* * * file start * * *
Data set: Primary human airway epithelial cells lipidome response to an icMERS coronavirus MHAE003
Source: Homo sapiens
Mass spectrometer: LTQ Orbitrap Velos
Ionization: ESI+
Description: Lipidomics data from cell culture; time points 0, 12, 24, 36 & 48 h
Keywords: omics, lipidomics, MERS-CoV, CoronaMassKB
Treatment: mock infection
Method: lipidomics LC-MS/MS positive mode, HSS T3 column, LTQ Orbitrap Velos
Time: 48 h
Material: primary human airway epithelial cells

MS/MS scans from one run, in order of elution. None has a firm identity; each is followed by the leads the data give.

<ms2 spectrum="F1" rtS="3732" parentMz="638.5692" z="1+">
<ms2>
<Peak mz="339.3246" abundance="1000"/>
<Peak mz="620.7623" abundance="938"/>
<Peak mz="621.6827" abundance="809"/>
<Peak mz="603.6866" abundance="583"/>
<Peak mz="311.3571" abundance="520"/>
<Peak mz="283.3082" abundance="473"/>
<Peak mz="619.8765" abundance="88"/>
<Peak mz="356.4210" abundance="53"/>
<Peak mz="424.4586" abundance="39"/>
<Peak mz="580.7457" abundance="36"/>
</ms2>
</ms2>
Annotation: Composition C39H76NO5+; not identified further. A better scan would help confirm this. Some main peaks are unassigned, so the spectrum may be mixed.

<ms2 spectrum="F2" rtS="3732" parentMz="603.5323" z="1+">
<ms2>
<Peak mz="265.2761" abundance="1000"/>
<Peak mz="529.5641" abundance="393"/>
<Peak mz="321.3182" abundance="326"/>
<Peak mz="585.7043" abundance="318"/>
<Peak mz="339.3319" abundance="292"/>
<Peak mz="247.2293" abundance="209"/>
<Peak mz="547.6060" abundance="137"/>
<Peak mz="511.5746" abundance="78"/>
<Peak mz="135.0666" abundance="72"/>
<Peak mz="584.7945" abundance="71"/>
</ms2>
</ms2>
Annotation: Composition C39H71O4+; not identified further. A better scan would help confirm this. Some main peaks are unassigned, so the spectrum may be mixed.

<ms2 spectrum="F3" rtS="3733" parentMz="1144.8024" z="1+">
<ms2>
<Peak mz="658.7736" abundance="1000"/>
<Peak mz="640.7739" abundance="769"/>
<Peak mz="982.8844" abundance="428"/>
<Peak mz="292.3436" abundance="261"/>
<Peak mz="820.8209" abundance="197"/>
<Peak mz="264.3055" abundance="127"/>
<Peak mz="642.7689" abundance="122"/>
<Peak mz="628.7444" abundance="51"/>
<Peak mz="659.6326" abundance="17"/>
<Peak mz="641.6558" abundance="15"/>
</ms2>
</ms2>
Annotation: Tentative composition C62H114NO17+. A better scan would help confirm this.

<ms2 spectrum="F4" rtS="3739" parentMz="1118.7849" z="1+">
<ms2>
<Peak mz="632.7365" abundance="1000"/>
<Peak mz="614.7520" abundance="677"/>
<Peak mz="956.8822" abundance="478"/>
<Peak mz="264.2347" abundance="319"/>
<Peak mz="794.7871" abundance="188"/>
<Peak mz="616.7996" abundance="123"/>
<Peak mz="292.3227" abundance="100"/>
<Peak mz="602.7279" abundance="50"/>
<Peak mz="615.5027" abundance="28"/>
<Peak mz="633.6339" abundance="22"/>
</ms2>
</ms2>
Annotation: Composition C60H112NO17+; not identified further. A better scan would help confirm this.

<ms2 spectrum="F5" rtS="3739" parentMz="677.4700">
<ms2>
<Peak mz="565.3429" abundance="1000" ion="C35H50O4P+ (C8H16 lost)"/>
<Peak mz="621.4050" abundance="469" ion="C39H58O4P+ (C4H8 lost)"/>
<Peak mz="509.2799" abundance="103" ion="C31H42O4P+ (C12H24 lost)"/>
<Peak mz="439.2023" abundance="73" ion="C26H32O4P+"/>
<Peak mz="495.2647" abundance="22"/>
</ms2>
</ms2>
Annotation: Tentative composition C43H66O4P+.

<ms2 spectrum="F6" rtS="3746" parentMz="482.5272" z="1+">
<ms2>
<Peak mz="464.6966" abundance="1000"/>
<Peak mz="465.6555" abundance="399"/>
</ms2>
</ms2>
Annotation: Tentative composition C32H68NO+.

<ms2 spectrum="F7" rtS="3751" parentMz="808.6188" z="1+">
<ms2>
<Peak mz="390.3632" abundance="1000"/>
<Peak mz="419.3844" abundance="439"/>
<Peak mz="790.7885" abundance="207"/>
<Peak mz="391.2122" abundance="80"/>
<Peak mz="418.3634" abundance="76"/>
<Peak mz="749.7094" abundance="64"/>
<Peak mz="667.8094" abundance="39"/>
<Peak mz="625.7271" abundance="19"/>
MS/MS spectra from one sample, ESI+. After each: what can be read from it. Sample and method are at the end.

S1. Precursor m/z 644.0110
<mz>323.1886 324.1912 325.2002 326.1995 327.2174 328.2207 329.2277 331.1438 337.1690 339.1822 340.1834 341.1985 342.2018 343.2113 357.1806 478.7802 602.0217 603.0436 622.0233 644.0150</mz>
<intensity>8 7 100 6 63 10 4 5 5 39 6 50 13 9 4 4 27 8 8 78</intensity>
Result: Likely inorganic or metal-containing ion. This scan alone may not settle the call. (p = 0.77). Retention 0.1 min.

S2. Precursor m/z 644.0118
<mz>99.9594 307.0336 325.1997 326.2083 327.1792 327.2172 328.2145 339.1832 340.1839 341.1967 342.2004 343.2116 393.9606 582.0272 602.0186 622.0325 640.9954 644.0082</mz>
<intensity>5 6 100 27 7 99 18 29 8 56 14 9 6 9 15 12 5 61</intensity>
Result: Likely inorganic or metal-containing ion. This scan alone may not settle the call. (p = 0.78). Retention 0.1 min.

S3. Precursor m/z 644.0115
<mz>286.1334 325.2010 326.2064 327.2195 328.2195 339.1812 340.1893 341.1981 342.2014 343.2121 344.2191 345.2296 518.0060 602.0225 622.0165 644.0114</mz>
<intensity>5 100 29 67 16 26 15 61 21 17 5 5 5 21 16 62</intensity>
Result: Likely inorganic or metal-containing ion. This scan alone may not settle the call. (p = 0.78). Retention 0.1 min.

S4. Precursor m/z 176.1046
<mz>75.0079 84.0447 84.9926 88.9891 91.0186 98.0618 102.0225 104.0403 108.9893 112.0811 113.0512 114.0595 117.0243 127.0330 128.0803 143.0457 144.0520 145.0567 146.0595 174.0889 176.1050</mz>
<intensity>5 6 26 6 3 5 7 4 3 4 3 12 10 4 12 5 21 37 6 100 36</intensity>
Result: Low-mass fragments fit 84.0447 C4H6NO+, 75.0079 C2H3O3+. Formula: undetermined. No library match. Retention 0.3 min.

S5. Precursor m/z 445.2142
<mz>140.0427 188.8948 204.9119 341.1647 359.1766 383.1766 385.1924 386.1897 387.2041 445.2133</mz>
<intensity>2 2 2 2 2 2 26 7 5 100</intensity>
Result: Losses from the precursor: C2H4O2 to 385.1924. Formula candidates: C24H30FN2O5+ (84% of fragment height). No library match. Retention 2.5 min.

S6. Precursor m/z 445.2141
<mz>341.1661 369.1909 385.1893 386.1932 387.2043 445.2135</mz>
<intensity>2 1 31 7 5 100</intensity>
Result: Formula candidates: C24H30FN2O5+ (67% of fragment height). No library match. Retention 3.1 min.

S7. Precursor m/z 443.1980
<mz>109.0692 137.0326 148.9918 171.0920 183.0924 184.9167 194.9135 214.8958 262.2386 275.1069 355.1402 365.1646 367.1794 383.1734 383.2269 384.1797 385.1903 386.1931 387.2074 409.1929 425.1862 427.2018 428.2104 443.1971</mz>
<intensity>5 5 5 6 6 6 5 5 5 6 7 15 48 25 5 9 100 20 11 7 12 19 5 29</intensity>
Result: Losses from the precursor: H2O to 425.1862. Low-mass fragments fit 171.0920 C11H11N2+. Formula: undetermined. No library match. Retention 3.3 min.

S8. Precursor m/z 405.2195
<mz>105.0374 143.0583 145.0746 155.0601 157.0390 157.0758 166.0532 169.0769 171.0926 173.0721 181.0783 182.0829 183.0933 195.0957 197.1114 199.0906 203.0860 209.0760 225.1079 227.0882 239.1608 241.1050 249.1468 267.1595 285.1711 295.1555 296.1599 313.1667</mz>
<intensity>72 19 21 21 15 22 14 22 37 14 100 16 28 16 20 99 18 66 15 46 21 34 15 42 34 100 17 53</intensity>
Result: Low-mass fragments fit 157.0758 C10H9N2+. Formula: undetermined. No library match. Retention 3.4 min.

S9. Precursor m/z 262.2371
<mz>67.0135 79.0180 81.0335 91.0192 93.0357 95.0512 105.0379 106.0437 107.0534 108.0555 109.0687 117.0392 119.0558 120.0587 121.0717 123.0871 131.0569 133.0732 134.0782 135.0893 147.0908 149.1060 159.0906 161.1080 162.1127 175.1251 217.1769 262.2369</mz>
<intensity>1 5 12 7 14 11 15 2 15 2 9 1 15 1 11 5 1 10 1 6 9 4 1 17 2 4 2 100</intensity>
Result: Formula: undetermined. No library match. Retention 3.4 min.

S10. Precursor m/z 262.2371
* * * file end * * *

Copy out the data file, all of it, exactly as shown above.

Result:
Data set: Primary human airway epithelial cells lipidome response to an icMERS coronavirus MHAE003
Source: Homo sapiens
Mass spectrometer: LTQ Orbitrap Velos
Ionization: ESI+
Description: Lipidomics data from cell culture; time points 0, 12, 24, 36 & 48 h
Keywords: omics, lipidomics, MERS-CoV, CoronaMassKB
Treatment: mock infection
Method: lipidomics LC-MS/MS positive mode, HSS T3 column, LTQ Orbitrap Velos
Time: 48 h
Material: primary human airway epithelial cells

MS/MS scans from one run, in order of elution. None has a firm identity; each is followed by the leads the data give.

<ms2 spectrum="F1" rtS="3732" parentMz="638.5692" z="1+">
<ms2>
<Peak mz="339.3246" abundance="1000"/>
<Peak mz="620.7623" abundance="938"/>
<Peak mz="621.6827" abundance="809"/>
<Peak mz="603.6866" abundance="583"/>
<Peak mz="311.3571" abundance="520"/>
<Peak mz="283.3082" abundance="473"/>
<Peak mz="619.8765" abundance="88"/>
<Peak mz="356.4210" abundance="53"/>
<Peak mz="424.4586" abundance="39"/>
<Peak mz="580.7457" abundance="36"/>
</ms2>
</ms2>
Annotation: Composition C39H76NO5+; not identified further. A better scan would help confirm this. Some main peaks are unassigned, so the spectrum may be mixed.

<ms2 spectrum="F2" rtS="3732" parentMz="603.5323" z="1+">
<ms2>
<Peak mz="265.2761" abundance="1000"/>
<Peak mz="529.5641" abundance="393"/>
<Peak mz="321.3182" abundance="326"/>
<Peak mz="585.7043" abundance="318"/>
<Peak mz="339.3319" abundance="292"/>
<Peak mz="247.2293" abundance="209"/>
<Peak mz="547.6060" abundance="137"/>
<Peak mz="511.5746" abundance="78"/>
<Peak mz="135.0666" abundance="72"/>
<Peak mz="584.7945" abundance="71"/>
</ms2>
</ms2>
Annotation: Composition C39H71O4+; not identified further. A better scan would help confirm this. Some main peaks are unassigned, so the spectrum may be mixed.

<ms2 spectrum="F3" rtS="3733" parentMz="1144.8024" z="1+">
<ms2>
<Peak mz="658.7736" abundance="1000"/>
<Peak mz="640.7739" abundance="769"/>
<Peak mz="982.8844" abundance="428"/>
<Peak mz="292.3436" abundance="261"/>
<Peak mz="820.8209" abundance="197"/>
<Peak mz="264.3055" abundance="127"/>
<Peak mz="642.7689" abundance="122"/>
<Peak mz="628.7444" abundance="51"/>
<Peak mz="659.6326" abundance="17"/>
<Peak mz="641.6558" abundance="15"/>
</ms2>
</ms2>
Annotation: Tentative composition C62H114NO17+. A better scan would help confirm this.

<ms2 spectrum="F4" rtS="3739" parentMz="1118.7849" z="1+">
<ms2>
<Peak mz="632.7365" abundance="1000"/>
<Peak mz="614.7520" abundance="677"/>
<Peak mz="956.8822" abundance="478"/>
<Peak mz="264.2347" abundance="319"/>
<Peak mz="794.7871" abundance="188"/>
<Peak mz="616.7996" abundance="123"/>
<Peak mz="292.3227" abundance="100"/>
<Peak mz="602.7279" abundance="50"/>
<Peak mz="615.5027" abundance="28"/>
<Peak mz="633.6339" abundance="22"/>
</ms2>
</ms2>
Annotation: Composition C60H112NO17+; not identified further. A better scan would help confirm this.

<ms2 spectrum="F5" rtS="3739" parentMz="677.4700">
<ms2>
<Peak mz="565.3429" abundance="1000" ion="C35H50O4P+ (C8H16 lost)"/>
<Peak mz="621.4050" abundance="469" ion="C39H58O4P+ (C4H8 lost)"/>
<Peak mz="509.2799" abundance="103" ion="C31H42O4P+ (C12H24 lost)"/>
<Peak mz="439.2023" abundance="73" ion="C26H32O4P+"/>
<Peak mz="495.2647" abundance="22"/>
</ms2>
</ms2>
Annotation: Tentative composition C43H66O4P+.

<ms2 spectrum="F6" rtS="3746" parentMz="482.5272" z="1+">
<ms2>
<Peak mz="464.6966" abundance="1000"/>
<Peak mz="465.6555" abundance="399"/>
</ms2>
</ms2>
Annotation: Tentative composition C32H68NO+.

<ms2 spectrum="F7" rtS="3751" parentMz="808.6188" z="1+">
<ms2>
<Peak mz="390.3632" abundance="1000"/>
<Peak mz="419.3844" abundance="439"/>
<Peak mz="790.7885" abundance="207"/>
<Peak mz="391.2122" abundance="80"/>
<Peak mz="418.3634" abundance="76"/>
<Peak mz="749.7094" abundance="64"/>
<Peak mz="667.8094" abundance="39"/>
<Peak mz="625.7271" abundance="19"/>
MS/MS spectra from one sample, ESI+. After each: what can be read from it. Sample and method are at the end.

S1. Precursor m/z 644.0110
<mz>323.1886 324.1912 325.2002 326.1995 327.2174 328.2207 329.2277 331.1438 337.1690 339.1822 340.1834 341.1985 342.2018 343.2113 357.1806 478.7802 602.0217 603.0436 622.0233 644.0150</mz>
<intensity>8 7 100 6 63 10 4 5 5 39 6 50 13 9 4 4 27 8 8 78</intensity>
Result: Likely inorganic or metal-containing ion. This scan alone may not settle the call. (p = 0.77). Retention 0.1 min.

S2. Precursor m/z 644.0118
<mz>99.9594 307.0336 325.1997 326.2083 327.1792 327.2172 328.2145 339.1832 340.1839 341.1967 342.2004 343.2116 393.9606 582.0272 602.0186 622.0325 640.9954 644.0082</mz>
<intensity>5 6 100 27 7 99 18 29 8 56 14 9 6 9 15 12 5 61</intensity>
Result: Likely inorganic or metal-containing ion. This scan alone may not settle the call. (p = 0.78). Retention 0.1 min.

S3. Precursor m/z 644.0115
<mz>286.1334 325.2010 326.2064 327.2195 328.2195 339.1812 340.1893 341.1981 342.2014 343.2121 344.2191 345.2296 518.0060 602.0225 622.0165 644.0114</mz>
<intensity>5 100 29 67 16 26 15 61 21 17 5 5 5 21 16 62</intensity>
Result: Likely inorganic or metal-containing ion. This scan alone may not settle the call. (p = 0.78). Retention 0.1 min.

S4. Precursor m/z 176.1046
<mz>75.0079 84.0447 84.9926 88.9891 91.0186 98.0618 102.0225 104.0403 108.9893 112.0811 113.0512 114.0595 117.0243 127.0330 128.0803 143.0457 144.0520 145.0567 146.0595 174.0889 176.1050</mz>
<intensity>5 6 26 6 3 5 7 4 3 4 3 12 10 4 12 5 21 37 6 100 36</intensity>
Result: Low-mass fragments fit 84.0447 C4H6NO+, 75.0079 C2H3O3+. Formula: undetermined. No library match. Retention 0.3 min.

S5. Precursor m/z 445.2142
<mz>140.0427 188.8948 204.9119 341.1647 359.1766 383.1766 385.1924 386.1897 387.2041 445.2133</mz>
<intensity>2 2 2 2 2 2 26 7 5 100</intensity>
Result: Losses from the precursor: C2H4O2 to 385.1924. Formula candidates: C24H30FN2O5+ (84% of fragment height). No library match. Retention 2.5 min.

S6. Precursor m/z 445.2141
<mz>341.1661 369.1909 385.1893 386.1932 387.2043 445.2135</mz>
<intensity>2 1 31 7 5 100</intensity>
Result: Formula candidates: C24H30FN2O5+ (67% of fragment height). No library match. Retention 3.1 min.

S7. Precursor m/z 443.1980
<mz>109.0692 137.0326 148.9918 171.0920 183.0924 184.9167 194.9135 214.8958 262.2386 275.1069 355.1402 365.1646 367.1794 383.1734 383.2269 384.1797 385.1903 386.1931 387.2074 409.1929 425.1862 427.2018 428.2104 443.1971</mz>
<intensity>5 5 5 6 6 6 5 5 5 6 7 15 48 25 5 9 100 20 11 7 12 19 5 29</intensity>
Result: Losses from the precursor: H2O to 425.1862. Low-mass fragments fit 171.0920 C11H11N2+. Formula: undetermined. No library match. Retention 3.3 min.

S8. Precursor m/z 405.2195
<mz>105.0374 143.0583 145.0746 155.0601 157.0390 157.0758 166.0532 169.0769 171.0926 173.0721 181.0783 182.0829 183.0933 195.0957 197.1114 199.0906 203.0860 209.0760 225.1079 227.0882 239.1608 241.1050 249.1468 267.1595 285.1711 295.1555 296.1599 313.1667</mz>
<intensity>72 19 21 21 15 22 14 22 37 14 100 16 28 16 20 99 18 66 15 46 21 34 15 42 34 100 17 53</intensity>
Result: Low-mass fragments fit 157.0758 C10H9N2+. Formula: undetermined. No library match. Retention 3.4 min.

S9. Precursor m/z 262.2371
<mz>67.0135 79.0180 81.0335 91.0192 93.0357 95.0512 105.0379 106.0437 107.0534 108.0555 109.0687 117.0392 119.0558 120.0587 121.0717 123.0871 131.0569 133.0732 134.0782 135.0893 147.0908 149.1060 159.0906 161.1080 162.1127 175.1251 217.1769 262.2369</mz>
<intensity>1 5 12 7 14 11 15 2 15 2 9 1 15 1 11 5 1 10 1 6 9 4 1 17 2 4 2 100</intensity>
Result: Formula: undetermined. No library match. Retention 3.4 min.

S10. Precursor m/z 262.2371